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Baisch and Skinner - 70th Anniversary

Baisch and Skinner - 70th Anniversary


While the flower wholesale market has always had roots in St. Louis history, it wasn’t always associated with its LaSalle Street address on floral row that it’s known for today. Beginning in 1890, Wholesale houses for the sale of flowers were located primarily on the streets of Olive and Pine in downtown. This was the case due to the proximity of nearby greenhouses and easily accessible street cars.

Between 1890 and 1926, there were nearly 25 different start-up wholesale florists on record.  Important in the promotion of St. Louis as a nationally recognized Flower City was the opening of the retail firm of Grimm and Gorly in 1905. With their coined phrase “We give the earth with every plant,” they gave out free flowers, tagged with their name and slogan to every convention in town letting everyone know they were from St. Louis, “The Flower Town.” The wholesale flower market gained greatly from their exposure of flowers and availability to the public.

Then, in late 1926 the land around and including the Pine Street wholesale businesses was cleared and redeveloped, forcing the St. Louis Wholesale Flower Market to find a new location. In 1927, construction began on a single building that was divided into 11 sections, each divided by a tile wall that ran from the basement to the second floor. To this day, floral row still calls this location home.


After years of working for Herman Orth Company, Art Baisch and Roy Skinner collected funds to form Baisch and Skinner Wholesale Florists on 2721 LaSalle Street in July 1952. Baisch came from a family of florists. His father, Albert, owned a greenhouse in West County until he sold it during the depression.

When Baisch and Skinner opened, the company rented 3,700 square feet of space, half of what was then the Clayton Rose Company. Baisch worked hard to tum his fledgling company, that mainly consigned flowers, into the place of stature that it holds today in the St. Louis Wholesale Flower Market. In 1962, they opened the Baisch and Skinner Annex on LaSalle Street in what was once a dairy barn to handle supplies. In 2007, Baisch and Skinner acquired Stuppy Wholesale, adding locations in Kansas City, Springfield, Topeka and Wichita. Additional locations in Quincy, Illinois, and Cape Girardeau, Missouri, rounded out the seven locations of Baisch and Skinner today.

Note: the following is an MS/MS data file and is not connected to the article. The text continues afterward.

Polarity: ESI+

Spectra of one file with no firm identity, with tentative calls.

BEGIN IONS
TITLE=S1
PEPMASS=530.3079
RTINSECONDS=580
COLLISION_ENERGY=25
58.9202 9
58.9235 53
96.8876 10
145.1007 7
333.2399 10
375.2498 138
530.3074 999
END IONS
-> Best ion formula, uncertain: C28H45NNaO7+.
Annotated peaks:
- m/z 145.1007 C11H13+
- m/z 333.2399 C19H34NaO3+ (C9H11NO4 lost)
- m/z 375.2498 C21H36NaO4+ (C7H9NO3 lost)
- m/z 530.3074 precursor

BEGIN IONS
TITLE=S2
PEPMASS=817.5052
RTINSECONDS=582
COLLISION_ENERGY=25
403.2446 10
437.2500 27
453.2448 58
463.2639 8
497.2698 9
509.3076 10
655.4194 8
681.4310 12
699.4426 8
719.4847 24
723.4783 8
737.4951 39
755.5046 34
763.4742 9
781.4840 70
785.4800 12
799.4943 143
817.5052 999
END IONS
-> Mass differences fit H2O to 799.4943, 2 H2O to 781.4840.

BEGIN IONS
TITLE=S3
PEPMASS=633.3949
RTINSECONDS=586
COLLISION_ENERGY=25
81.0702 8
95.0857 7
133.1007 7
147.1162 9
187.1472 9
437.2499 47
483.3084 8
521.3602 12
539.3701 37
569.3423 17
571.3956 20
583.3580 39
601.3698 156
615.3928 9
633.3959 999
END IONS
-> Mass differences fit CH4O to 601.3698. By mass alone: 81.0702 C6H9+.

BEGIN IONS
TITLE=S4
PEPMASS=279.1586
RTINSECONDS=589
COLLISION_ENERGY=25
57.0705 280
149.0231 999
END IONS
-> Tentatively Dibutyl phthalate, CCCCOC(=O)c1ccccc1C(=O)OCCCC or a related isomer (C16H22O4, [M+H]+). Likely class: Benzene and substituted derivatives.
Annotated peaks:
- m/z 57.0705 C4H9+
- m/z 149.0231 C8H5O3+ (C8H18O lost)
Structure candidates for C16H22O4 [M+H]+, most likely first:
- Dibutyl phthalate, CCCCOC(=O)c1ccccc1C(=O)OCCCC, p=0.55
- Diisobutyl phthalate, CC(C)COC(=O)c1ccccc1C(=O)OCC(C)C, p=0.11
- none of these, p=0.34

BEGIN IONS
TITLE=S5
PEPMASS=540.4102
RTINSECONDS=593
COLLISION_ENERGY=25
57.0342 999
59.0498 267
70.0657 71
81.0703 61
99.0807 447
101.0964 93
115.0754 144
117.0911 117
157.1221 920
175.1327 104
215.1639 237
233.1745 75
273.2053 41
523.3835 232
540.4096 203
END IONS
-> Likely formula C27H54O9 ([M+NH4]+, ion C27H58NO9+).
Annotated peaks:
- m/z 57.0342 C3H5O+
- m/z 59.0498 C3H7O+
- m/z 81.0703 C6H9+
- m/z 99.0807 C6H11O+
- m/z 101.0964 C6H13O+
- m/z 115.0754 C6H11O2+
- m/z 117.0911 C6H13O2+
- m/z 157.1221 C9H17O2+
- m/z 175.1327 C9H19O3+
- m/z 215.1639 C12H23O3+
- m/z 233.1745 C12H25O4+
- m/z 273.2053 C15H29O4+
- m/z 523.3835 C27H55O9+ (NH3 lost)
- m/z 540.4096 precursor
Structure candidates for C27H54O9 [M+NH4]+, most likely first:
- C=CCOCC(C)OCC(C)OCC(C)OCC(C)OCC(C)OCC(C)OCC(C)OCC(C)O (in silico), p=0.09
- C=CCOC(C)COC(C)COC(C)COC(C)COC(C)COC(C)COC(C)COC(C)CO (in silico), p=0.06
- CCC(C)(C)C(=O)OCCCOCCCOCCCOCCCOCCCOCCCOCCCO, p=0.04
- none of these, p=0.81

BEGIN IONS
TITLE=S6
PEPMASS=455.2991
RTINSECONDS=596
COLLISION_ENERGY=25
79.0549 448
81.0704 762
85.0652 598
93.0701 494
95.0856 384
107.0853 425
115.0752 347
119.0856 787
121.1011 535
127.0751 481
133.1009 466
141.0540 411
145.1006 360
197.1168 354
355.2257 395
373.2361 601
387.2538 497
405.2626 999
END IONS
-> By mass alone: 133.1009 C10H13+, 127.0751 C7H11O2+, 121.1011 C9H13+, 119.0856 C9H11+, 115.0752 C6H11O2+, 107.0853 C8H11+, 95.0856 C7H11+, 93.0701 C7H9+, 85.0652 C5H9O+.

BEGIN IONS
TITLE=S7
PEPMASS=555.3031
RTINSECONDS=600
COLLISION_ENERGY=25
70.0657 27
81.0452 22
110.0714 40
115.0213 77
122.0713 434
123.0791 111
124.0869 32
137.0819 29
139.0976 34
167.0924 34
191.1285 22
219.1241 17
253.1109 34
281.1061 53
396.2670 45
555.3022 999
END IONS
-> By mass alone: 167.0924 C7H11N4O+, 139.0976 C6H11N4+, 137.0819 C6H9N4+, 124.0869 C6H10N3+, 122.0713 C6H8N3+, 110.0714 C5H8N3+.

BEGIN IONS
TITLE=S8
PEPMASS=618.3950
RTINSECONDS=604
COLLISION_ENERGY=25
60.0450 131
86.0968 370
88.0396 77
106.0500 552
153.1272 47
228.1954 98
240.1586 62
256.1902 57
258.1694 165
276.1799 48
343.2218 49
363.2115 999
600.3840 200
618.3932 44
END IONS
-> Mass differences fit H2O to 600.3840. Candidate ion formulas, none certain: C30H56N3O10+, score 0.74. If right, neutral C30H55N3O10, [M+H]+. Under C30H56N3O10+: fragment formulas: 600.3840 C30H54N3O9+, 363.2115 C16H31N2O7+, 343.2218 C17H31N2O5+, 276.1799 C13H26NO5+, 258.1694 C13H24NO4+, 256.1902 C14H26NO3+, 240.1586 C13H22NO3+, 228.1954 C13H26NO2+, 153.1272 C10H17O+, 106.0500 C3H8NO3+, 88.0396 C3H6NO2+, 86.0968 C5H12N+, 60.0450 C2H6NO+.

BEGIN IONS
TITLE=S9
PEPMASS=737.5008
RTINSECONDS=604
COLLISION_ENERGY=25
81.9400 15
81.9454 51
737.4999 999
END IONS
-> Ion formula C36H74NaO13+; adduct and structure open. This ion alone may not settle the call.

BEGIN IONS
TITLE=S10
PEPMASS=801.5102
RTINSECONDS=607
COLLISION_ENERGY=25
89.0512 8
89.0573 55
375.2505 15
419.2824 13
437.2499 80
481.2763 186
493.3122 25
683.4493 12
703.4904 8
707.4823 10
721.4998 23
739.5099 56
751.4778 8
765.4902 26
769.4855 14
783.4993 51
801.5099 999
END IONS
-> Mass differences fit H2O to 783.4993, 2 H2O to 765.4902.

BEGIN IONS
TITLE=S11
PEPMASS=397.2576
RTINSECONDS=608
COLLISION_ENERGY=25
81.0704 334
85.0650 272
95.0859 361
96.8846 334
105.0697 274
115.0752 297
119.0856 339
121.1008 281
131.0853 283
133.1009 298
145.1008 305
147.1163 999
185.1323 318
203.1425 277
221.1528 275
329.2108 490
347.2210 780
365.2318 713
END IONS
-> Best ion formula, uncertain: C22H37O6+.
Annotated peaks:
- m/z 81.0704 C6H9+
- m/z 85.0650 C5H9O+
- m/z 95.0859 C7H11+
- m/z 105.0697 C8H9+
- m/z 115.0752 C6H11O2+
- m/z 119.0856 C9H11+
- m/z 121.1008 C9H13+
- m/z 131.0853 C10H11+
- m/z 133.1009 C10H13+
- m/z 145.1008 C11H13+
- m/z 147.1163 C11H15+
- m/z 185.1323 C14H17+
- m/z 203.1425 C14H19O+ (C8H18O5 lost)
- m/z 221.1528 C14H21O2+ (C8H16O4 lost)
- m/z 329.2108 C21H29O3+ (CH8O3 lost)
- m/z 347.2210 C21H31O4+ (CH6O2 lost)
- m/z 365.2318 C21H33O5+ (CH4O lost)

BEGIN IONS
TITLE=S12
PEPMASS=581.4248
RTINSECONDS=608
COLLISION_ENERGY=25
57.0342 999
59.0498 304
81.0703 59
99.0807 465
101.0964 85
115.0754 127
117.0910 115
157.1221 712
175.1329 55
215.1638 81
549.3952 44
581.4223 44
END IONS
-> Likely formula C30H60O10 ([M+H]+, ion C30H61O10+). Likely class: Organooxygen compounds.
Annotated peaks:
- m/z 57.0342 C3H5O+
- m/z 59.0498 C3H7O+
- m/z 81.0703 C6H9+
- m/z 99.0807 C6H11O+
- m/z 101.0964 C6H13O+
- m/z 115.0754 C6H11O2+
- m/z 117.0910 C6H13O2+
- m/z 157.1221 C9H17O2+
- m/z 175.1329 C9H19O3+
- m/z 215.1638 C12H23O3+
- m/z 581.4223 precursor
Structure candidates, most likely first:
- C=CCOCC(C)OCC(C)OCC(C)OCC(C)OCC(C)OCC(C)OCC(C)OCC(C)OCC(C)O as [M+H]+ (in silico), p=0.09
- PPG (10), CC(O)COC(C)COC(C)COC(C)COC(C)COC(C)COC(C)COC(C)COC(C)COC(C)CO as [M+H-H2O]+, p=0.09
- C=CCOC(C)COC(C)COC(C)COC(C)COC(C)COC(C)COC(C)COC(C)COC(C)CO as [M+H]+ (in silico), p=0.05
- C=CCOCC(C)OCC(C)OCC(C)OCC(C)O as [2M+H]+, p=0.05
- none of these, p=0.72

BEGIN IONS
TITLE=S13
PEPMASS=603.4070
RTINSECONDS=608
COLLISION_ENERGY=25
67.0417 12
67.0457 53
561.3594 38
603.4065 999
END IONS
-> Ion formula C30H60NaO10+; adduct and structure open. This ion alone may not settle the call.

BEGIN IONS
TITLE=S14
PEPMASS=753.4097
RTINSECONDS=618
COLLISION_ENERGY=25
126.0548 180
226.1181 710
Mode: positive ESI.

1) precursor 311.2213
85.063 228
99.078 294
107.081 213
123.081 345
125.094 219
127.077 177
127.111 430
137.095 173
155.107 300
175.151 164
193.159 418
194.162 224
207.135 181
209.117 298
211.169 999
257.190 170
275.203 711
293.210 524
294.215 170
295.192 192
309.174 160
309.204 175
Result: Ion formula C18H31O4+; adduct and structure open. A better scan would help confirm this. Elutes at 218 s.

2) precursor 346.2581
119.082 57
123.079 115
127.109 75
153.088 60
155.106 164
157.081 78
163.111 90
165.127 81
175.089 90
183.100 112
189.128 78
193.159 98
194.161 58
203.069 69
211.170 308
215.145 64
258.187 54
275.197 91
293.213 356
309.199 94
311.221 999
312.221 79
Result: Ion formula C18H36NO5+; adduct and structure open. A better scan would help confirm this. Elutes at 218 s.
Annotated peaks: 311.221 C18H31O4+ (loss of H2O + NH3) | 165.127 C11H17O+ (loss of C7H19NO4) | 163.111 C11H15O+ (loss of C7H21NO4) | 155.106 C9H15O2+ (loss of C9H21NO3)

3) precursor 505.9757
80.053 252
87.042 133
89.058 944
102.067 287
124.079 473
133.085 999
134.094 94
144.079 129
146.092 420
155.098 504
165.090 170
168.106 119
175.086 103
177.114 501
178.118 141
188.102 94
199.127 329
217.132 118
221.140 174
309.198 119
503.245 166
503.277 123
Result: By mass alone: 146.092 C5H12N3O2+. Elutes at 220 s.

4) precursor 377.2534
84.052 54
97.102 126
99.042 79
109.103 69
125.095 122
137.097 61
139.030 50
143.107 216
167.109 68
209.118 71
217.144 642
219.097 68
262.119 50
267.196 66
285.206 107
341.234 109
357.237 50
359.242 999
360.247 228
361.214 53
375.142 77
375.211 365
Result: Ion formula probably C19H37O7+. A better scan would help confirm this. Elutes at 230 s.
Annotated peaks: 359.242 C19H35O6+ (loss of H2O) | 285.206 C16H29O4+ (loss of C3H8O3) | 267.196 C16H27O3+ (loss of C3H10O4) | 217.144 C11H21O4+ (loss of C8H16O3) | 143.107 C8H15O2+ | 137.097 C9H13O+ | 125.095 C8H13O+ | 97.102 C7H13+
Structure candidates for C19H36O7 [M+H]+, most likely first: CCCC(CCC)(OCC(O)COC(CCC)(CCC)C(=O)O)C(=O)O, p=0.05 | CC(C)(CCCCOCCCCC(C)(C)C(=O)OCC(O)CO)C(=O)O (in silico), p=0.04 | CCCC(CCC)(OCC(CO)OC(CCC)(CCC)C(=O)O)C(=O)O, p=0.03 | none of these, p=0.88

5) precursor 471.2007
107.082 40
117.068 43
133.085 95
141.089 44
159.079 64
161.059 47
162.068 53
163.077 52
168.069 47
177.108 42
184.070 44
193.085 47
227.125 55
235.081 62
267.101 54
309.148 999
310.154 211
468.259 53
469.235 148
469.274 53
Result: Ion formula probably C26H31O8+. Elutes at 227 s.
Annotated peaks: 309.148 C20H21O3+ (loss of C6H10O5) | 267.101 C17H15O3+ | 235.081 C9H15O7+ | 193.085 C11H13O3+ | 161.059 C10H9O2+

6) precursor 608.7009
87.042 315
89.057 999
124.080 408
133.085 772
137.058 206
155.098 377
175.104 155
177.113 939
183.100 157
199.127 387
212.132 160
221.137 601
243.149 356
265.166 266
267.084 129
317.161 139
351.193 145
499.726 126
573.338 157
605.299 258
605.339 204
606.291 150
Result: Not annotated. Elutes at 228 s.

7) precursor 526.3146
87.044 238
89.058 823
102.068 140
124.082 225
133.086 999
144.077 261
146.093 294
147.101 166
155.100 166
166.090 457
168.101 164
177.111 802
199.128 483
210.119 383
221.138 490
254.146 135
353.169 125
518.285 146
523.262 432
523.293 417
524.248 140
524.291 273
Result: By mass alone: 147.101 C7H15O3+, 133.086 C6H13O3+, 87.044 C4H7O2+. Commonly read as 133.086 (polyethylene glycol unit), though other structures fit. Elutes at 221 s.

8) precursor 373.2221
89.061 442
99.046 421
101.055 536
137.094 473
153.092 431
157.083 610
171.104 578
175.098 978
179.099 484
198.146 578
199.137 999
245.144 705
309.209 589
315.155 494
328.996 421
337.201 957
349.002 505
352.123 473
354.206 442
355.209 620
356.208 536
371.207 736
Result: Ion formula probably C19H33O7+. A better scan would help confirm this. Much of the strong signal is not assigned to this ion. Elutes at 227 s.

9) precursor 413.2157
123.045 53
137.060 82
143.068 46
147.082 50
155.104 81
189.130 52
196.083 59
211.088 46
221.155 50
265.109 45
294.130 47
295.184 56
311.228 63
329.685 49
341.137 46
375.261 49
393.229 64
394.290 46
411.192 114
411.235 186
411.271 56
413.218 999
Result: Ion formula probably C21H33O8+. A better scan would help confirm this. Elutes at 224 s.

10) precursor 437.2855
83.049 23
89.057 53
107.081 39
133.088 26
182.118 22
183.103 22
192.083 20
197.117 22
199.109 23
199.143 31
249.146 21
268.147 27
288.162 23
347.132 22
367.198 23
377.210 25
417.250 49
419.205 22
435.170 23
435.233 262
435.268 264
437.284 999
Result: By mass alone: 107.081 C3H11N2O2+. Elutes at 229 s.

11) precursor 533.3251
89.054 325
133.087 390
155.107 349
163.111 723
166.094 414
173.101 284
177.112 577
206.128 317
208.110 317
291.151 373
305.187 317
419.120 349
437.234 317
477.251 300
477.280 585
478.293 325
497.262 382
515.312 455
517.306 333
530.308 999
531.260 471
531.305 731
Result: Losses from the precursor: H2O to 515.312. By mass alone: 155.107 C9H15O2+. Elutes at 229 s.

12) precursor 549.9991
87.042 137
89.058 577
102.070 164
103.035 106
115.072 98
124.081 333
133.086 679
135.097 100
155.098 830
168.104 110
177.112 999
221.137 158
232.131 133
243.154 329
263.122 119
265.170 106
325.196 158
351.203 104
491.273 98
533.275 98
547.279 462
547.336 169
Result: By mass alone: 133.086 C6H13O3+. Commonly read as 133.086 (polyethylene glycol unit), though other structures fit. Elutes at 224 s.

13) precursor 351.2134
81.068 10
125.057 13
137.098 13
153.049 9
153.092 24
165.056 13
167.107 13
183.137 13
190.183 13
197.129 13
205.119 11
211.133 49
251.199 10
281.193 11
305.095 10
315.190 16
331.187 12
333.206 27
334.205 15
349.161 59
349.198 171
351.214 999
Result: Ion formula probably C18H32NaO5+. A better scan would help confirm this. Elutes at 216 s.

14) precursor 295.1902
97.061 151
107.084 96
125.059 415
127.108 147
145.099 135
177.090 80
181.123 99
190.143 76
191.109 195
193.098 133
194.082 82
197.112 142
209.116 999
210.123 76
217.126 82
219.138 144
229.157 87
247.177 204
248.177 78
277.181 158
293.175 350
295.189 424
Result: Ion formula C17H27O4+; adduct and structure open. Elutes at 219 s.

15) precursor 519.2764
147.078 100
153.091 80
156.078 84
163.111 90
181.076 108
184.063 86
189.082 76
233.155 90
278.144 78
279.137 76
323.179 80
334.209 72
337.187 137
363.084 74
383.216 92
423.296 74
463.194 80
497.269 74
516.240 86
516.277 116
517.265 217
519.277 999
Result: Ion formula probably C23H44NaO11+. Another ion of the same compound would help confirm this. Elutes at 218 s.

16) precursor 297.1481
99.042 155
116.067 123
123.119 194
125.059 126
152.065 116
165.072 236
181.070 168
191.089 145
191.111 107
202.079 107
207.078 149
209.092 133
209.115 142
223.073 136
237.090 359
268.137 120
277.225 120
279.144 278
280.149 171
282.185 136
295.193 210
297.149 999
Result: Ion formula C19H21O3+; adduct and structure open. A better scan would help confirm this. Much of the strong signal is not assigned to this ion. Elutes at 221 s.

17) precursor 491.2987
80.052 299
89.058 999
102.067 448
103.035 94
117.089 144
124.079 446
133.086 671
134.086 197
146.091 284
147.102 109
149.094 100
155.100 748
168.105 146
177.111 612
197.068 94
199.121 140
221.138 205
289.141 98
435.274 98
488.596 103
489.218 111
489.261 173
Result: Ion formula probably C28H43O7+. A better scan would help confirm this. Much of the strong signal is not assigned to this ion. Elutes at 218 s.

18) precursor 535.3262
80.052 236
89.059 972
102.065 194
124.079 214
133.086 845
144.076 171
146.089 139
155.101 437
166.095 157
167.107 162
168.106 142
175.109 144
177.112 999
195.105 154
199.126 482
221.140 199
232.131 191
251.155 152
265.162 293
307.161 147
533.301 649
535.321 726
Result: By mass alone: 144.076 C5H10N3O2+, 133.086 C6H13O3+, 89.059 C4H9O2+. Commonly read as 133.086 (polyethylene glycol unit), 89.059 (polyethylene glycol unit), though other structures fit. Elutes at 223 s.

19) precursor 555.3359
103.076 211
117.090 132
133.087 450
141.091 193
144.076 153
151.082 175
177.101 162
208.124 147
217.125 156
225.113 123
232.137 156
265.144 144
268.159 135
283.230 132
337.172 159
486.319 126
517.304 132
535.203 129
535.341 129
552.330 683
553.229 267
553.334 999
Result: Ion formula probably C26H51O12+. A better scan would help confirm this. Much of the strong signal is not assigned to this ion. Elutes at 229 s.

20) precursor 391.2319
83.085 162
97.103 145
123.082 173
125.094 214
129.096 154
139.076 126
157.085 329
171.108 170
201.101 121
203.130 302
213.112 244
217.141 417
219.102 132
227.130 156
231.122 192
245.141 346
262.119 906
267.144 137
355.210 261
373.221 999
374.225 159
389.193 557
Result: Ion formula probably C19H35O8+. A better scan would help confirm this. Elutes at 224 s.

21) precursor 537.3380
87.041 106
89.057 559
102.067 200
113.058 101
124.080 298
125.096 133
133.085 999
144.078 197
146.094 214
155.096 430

The company name, Baisch and Skinner, has always remained the same since the very beginning. Currently, brothers Bob and John Baisch carry on their father’s legacy and are very much involved with the daily operations. But tragically Art Baisch’s partner, Roy Skinner, died from a brain aneurism only a year and a half after it began in 1952. Some companies may have rebranded or changed the name after such an incident still in its infancy stages, but Art felt differently. A lot of hard work, time, and energy went into their effort to save enough to start their venture together. For Art, this was a true life-long partnership, both business and personal. Ultimately, he decided to keep the Baisch and Skinner name in memory of Roy.


Baisch and Skinner opened their Linda Kay Learning Center to facilitate design shows enhancing customer’s knowledge of the floral industry and serve as a training and meeting center for employees. The learning center was named in honor of one of Art and Ruby Baisch’s daughters, Linda Kay Baisch Ferleman, who passed in 1994.

 Linda was a “pioneer” of sorts in a male dominated wholesale industry in the 70s and 80s. She believed in educating our customers on the new design and product trends. She was a corporate buyer and well respected throughout the industry by suppliers, vendors, and customers alike.

We remember her fondly every time we walk through the doors of the Linda Kay Learning Center.


Of the original 11-or-so wholesale florists that once lined the streets of the 2700 block of LaSalle, Baisch and Skinner is one of the few left standing. That’s not to say they haven’t had their share of hardships. Emerging technologies in the digital age and the rise of ecommerce led to their new webstore making ordering easier and accessible 24/7. Perhaps one of the greatest challenges has been surviving a pandemic.  

“We offered curbside pick-up, like everyone else, but flowers are very delicate in nature. You have to see and smell the flowers. Pick up and feel for quality.  Not being able to do that was a real struggle. The trust between a customer and their salesperson really came into play. In the end, the relationships with our customers strengthened because of this," reflects John Baisch, President.

While no one knows for sure what the future holds, with such deep roots in the St. Louis Wholesale Flower Market, for Basich and Skinner it sure is looking bright.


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